Title:
Demodulating and amplifying systems of lasers with optical gain control (DAS-LOGiC)
United States Patent 6331990


Abstract:
The present invention demodulates a FM, WM or AM optical input beam, amplifies the signal impressed on the beam, and then modulates without intervening electronics the signal amplitude of an output beam. The apparatus can be made from any semiconductor laser, including edge-emitting lasers and VCSELs. Light transmitted through the waveguide (the "control beam") interacts with the carrier population of the laser, reducing the available gain and thereby the output intensity. The present invention has three key advantages: (i) a FM control beam produces an amplitude-modulated output beam from the main-laser, (ii) the amplitude of the AM beam depends directly on the differential gain .differential.G/.differential.ω, and (iii) the apparatus and method provides gain for all LOGiC devices. The present invention works with available and future semiconductor lasers, including those emitting in the blue as well as those operating at 670, 850, 980, 1300, and 1500 nm. The 1300 and 1500 nm lasers are of particular importance for fiber communications.



Inventors:
Parker, Michael A. (Liverpool, NY)
Shire, Douglas B. (Ithaca, NY)
Tang, Chung L. (Ithaca, NY)
Application Number:
09/240830
Publication Date:
12/18/2001
Filing Date:
02/01/1999
Assignee:
The United States of America as represented by the Secretary of the Air (Washington, DC)
Primary Class:
Other Classes:
372/26, 372/50.22
International Classes:
H01S5/026; H01S5/06; H01S5/183; (IPC1-7): H01S3/30
Field of Search:
372/8, 372/50, 372/75
View Patent Images:



Primary Examiner:
Davie, James W.
Assistant Examiner:
Inzirillo, Gioacchino
Attorney, Agent or Firm:
Burstyn, Harold L.
Mancini, Joseph A.
Claims:
What is claimed is:

1. Apparatus to manipulate the optical properties of light comprising:

at least one fist source of stimulated optical emission emitting an output beam;

at least one second source of optical emission emitting a control beam;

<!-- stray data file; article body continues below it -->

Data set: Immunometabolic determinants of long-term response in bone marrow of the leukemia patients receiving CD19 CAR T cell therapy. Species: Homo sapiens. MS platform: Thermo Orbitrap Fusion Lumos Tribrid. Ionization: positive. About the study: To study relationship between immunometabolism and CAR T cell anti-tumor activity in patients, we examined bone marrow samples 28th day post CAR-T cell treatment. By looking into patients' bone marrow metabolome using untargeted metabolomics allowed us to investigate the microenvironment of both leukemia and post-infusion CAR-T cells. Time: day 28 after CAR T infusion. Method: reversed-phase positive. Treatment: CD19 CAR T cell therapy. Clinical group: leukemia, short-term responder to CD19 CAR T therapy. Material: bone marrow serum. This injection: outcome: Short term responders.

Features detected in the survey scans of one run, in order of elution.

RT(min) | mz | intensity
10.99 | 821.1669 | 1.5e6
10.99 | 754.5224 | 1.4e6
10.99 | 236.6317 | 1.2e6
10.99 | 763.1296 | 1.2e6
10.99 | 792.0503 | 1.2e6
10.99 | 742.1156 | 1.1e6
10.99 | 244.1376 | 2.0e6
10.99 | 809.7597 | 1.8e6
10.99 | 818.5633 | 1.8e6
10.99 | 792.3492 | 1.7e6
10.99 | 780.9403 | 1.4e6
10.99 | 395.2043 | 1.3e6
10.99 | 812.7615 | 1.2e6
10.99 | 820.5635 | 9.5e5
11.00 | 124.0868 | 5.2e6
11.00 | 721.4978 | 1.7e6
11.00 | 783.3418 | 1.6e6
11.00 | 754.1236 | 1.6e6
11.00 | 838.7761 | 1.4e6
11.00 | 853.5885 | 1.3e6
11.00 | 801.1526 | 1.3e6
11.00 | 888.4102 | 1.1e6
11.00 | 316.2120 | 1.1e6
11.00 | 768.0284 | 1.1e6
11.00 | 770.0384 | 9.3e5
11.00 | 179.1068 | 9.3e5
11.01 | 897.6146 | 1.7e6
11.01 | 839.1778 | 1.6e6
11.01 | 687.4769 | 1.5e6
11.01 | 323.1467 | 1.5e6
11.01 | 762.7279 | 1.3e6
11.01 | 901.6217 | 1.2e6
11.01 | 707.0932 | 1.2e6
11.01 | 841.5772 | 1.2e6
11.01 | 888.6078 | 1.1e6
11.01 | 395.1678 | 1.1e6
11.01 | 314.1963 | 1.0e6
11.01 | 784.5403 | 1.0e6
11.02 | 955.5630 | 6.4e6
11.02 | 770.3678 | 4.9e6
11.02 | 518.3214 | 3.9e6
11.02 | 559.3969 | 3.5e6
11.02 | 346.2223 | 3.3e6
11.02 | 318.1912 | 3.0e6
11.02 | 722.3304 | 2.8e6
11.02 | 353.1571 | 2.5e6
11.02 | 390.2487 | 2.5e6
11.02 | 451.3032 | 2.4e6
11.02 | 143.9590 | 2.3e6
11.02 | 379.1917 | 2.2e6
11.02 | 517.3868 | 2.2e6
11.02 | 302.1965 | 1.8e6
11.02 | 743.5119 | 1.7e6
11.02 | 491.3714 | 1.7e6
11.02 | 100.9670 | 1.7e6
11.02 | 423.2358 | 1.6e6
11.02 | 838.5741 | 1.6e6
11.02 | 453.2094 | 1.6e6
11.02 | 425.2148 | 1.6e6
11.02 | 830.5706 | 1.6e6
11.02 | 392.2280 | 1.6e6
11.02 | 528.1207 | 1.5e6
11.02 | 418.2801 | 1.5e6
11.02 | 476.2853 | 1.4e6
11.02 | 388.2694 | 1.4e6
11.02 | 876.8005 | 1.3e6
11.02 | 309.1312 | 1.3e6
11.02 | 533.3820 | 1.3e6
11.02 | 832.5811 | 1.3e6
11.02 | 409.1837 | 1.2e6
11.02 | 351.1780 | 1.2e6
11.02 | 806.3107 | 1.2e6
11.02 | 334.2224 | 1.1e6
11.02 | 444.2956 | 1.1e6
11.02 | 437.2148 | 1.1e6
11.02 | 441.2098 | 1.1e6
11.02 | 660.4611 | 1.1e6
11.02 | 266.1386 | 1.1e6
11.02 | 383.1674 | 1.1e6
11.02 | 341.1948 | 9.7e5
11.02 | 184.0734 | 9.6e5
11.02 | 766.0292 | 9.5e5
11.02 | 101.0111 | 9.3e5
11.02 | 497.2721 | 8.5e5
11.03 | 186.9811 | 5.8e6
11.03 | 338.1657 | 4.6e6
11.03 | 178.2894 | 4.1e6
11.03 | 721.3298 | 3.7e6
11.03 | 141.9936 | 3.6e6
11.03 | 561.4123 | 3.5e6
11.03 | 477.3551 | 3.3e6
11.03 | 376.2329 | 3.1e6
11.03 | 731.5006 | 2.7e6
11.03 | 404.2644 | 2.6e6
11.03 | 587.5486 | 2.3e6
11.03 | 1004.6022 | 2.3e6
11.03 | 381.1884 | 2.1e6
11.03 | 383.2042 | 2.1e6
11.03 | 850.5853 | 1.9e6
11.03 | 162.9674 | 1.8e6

structure permitting said control beam to interact with said output beam, whereby said output beam is modulated; and

said apparatus performing at least one signal transformation chosen from the group consisting of FM demodulation, wavelength conversion, storage, signal amplification, regeneration, signal routing, transmission mode switching whether synchronous or asynchronous, packet switching, multiplexing, wavelength filtering, bistable switching, FM discrimination, and optical amplification.



2. Apparatus as in claim 1, wherein said output beam is modulated in both amplitude and frequency.

3. Apparatus as in claim 1, wherein said at least one second source emits light spontaneously.

4. Apparatus as in claim 1, wherein said at least one second source is an optical laser amplifier.

5. Apparatus as in claim 1, wherein said at least one second source is an optical fiber coupled to said first source.

6. Apparatus as in claim 1, wherein said at least one second source occupies a portion of said at least one first source.

7. Apparatus as in claim 1, wherein said at least one first source partially overlaps said at least one second source.

8. Apparatus as in claim 1, wherein said at least one first source has a separately-biased portion that forms a saturable absorber.

9. Apparatus as in claim 1, wherein said at least one first source has a separately-biased portion that forms a modulator.